Kerberos appears to be smaller than scientists expected and has a highly reflective surface, counter to predictions prior to the Pluto flyby in July. “Once again, the Pluto system has surprised us,” said Hal Weaver from the Johns Hopkins University Applied Physics Laboratory in Laurel, Maryland.
The new data, downlinked from the New Horizons spacecraft on October 20, show that Kerberos appears to have a double-lobed shape, with the larger lobe approximately 5 miles (8 kilometers) across and the smaller lobe approximately 3 miles (5km) across. Science team members speculate from its unusual shape that Kerberos could have been formed by the merger of two smaller objects. The reflectivity of Kerberos’ surface is similar to that of Pluto’s other small moons — approximately 50 percent — and strongly suggests Kerberos, like the others, is coated with relatively clean water ice.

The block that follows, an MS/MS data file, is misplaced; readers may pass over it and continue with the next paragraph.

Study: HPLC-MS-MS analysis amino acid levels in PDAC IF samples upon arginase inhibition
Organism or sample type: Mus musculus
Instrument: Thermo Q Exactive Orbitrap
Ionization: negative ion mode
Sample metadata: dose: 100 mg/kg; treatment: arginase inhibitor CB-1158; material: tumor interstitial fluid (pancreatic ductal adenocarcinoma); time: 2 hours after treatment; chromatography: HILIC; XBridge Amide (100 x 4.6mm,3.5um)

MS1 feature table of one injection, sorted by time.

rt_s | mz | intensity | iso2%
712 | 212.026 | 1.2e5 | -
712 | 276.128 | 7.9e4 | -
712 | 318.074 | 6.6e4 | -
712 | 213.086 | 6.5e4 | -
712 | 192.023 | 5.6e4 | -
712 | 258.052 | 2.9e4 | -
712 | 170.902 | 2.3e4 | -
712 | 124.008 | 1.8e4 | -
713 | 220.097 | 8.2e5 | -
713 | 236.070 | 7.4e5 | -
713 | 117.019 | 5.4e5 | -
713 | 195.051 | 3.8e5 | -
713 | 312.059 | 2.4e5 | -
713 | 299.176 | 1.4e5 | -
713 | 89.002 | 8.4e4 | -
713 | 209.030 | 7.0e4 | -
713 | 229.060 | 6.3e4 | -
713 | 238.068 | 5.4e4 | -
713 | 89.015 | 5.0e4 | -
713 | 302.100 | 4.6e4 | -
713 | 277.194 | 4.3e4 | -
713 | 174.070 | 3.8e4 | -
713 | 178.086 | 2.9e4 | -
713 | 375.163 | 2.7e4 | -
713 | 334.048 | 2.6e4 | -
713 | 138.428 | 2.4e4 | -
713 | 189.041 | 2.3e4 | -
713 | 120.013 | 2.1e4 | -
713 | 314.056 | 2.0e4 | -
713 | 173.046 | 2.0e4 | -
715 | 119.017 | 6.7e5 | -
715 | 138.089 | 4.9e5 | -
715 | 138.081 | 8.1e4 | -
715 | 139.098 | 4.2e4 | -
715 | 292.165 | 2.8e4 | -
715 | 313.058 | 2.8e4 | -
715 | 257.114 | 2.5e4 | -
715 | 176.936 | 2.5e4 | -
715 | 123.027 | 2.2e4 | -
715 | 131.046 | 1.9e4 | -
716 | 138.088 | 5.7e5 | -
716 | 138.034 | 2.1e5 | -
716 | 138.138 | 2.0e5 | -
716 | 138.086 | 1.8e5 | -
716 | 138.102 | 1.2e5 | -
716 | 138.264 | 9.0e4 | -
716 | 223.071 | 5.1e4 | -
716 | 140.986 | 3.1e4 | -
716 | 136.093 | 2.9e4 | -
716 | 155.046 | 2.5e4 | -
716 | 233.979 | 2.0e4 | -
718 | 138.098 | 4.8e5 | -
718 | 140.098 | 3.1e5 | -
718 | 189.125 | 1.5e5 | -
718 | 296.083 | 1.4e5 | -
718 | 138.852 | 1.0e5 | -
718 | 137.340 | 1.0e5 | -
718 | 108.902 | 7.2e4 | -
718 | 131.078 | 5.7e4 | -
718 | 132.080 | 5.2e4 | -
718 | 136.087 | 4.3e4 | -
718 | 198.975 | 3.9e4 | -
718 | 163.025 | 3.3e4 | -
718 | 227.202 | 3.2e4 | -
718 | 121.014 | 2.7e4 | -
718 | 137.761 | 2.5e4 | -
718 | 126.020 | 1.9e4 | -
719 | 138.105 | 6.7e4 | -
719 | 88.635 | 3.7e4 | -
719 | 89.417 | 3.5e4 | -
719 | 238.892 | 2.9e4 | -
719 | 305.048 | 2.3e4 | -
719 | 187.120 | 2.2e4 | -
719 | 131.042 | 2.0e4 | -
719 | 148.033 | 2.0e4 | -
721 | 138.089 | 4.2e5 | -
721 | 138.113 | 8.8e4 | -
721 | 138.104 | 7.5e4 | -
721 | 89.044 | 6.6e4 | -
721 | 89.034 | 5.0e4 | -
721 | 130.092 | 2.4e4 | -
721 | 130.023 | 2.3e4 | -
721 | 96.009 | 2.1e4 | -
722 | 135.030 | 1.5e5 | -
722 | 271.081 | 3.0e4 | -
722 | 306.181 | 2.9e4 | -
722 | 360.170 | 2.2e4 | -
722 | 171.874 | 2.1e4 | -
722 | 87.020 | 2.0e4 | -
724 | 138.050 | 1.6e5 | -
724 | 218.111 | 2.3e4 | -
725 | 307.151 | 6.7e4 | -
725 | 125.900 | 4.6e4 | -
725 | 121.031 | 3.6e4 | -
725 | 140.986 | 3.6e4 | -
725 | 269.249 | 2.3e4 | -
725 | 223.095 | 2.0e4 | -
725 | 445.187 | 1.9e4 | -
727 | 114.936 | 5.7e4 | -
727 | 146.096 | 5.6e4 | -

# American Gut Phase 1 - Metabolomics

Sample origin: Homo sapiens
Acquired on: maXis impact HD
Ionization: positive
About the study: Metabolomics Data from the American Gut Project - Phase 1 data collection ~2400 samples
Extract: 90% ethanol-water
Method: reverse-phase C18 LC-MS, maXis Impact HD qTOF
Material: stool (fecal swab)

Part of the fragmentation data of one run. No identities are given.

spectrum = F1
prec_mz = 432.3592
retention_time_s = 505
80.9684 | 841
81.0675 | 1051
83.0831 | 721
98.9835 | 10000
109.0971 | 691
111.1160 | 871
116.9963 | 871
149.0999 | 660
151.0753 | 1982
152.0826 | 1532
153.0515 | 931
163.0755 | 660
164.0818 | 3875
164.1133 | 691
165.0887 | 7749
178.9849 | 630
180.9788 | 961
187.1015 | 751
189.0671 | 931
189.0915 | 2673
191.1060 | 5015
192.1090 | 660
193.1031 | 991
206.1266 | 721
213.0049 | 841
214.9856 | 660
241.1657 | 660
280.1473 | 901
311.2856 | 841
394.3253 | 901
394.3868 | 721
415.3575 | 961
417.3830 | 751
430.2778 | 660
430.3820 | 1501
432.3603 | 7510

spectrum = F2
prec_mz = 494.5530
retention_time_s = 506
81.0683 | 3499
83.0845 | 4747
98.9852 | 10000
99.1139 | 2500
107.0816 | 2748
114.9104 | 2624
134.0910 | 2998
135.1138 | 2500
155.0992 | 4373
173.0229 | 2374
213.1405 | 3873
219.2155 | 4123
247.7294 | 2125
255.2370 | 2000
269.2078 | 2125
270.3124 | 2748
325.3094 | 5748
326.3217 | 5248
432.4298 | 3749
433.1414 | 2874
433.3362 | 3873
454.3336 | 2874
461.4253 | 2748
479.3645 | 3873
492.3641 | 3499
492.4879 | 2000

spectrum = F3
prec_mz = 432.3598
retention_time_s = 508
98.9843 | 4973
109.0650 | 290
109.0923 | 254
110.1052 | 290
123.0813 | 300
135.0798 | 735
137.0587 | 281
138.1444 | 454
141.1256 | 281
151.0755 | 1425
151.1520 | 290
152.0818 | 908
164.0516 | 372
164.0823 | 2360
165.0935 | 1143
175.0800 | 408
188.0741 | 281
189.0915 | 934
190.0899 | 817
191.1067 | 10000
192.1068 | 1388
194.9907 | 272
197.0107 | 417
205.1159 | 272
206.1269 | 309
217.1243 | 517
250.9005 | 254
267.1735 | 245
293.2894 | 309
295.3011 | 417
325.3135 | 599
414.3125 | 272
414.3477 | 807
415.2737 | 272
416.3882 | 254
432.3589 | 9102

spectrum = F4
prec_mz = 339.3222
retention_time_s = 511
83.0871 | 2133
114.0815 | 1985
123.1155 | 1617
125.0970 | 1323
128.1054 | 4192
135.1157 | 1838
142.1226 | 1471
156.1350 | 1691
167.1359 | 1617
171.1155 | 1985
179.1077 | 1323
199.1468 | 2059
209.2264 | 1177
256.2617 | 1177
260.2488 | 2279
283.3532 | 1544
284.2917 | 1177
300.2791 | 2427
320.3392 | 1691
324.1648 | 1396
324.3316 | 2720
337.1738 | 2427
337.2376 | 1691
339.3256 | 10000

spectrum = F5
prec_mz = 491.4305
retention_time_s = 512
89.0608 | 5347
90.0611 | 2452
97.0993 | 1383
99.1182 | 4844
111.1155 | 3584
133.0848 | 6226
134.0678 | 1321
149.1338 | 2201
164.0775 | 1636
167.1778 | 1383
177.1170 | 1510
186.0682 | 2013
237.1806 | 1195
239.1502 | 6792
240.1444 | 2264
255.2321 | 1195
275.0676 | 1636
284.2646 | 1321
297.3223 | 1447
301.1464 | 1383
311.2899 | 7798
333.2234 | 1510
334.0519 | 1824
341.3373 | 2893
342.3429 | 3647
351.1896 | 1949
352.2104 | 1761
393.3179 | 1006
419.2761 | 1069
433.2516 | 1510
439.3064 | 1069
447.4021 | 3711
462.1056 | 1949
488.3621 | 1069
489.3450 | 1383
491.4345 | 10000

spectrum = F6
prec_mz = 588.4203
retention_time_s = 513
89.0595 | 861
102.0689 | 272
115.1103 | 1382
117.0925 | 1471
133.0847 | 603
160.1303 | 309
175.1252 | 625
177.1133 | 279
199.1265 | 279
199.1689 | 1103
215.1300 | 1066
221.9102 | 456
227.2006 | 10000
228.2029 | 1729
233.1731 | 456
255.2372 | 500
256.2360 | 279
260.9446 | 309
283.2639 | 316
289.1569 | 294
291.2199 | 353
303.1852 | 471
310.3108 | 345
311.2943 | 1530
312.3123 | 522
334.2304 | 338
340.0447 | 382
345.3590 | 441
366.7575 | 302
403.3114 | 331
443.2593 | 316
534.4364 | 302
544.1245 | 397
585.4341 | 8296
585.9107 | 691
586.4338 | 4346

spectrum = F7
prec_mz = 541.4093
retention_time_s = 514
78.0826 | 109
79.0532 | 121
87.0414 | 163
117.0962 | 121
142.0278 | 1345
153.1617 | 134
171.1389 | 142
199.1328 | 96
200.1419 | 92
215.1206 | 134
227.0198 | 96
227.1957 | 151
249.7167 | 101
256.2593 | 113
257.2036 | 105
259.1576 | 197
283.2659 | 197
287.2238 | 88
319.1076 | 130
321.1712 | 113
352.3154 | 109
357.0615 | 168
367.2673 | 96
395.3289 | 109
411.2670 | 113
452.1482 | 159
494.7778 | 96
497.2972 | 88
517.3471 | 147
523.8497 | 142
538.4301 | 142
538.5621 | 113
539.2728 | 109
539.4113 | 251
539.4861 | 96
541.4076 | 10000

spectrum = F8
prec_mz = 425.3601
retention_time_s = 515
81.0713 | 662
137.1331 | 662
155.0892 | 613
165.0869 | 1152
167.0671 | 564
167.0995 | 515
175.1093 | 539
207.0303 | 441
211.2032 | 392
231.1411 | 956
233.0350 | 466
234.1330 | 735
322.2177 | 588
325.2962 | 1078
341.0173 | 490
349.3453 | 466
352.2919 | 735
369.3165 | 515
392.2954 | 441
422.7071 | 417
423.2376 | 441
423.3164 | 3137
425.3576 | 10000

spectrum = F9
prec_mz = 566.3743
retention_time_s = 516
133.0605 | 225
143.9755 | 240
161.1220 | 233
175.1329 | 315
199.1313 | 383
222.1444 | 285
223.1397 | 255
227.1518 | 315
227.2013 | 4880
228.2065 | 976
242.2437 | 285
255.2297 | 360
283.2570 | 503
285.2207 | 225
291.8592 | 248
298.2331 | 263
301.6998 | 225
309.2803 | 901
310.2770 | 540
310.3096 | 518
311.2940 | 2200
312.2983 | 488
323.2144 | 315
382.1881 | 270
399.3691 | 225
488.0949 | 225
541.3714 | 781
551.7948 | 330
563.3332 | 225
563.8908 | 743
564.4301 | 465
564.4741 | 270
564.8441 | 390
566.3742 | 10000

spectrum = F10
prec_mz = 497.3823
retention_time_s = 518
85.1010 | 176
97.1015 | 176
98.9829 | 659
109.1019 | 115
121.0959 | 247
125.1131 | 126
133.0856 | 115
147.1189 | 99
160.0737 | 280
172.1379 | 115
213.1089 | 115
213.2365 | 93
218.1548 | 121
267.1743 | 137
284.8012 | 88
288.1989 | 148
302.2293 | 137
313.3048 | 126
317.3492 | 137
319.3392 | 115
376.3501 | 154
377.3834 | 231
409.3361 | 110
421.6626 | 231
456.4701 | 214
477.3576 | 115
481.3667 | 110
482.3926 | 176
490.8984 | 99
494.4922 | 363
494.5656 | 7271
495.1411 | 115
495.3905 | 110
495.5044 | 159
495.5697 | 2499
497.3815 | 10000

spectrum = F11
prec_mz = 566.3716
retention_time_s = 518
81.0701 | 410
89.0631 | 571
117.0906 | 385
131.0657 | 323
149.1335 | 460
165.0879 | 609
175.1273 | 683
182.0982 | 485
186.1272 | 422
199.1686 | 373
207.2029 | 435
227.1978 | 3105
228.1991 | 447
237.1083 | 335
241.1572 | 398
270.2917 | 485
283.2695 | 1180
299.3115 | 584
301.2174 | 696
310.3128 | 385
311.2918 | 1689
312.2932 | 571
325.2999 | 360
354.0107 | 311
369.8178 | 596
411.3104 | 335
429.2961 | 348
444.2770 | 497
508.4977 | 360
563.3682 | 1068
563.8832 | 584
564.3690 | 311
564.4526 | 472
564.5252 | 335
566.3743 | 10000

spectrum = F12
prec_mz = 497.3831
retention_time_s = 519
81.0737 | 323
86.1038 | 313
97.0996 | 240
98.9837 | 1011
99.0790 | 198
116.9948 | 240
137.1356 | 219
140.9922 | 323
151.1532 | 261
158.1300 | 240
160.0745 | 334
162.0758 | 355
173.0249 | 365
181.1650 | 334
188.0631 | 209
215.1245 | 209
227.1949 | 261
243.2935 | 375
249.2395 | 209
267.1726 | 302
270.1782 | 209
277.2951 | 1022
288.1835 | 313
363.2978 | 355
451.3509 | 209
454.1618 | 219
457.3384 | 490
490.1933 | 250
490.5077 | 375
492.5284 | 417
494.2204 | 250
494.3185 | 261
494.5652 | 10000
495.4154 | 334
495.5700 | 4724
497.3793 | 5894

“Our predictions were nearly spot-on for the other small moons, but not for Kerberos,” said Mark Showalter from the SETI Institute in Mountain View, California. The new results are expected to lead to a better understanding of Pluto’s fascinating satellite system.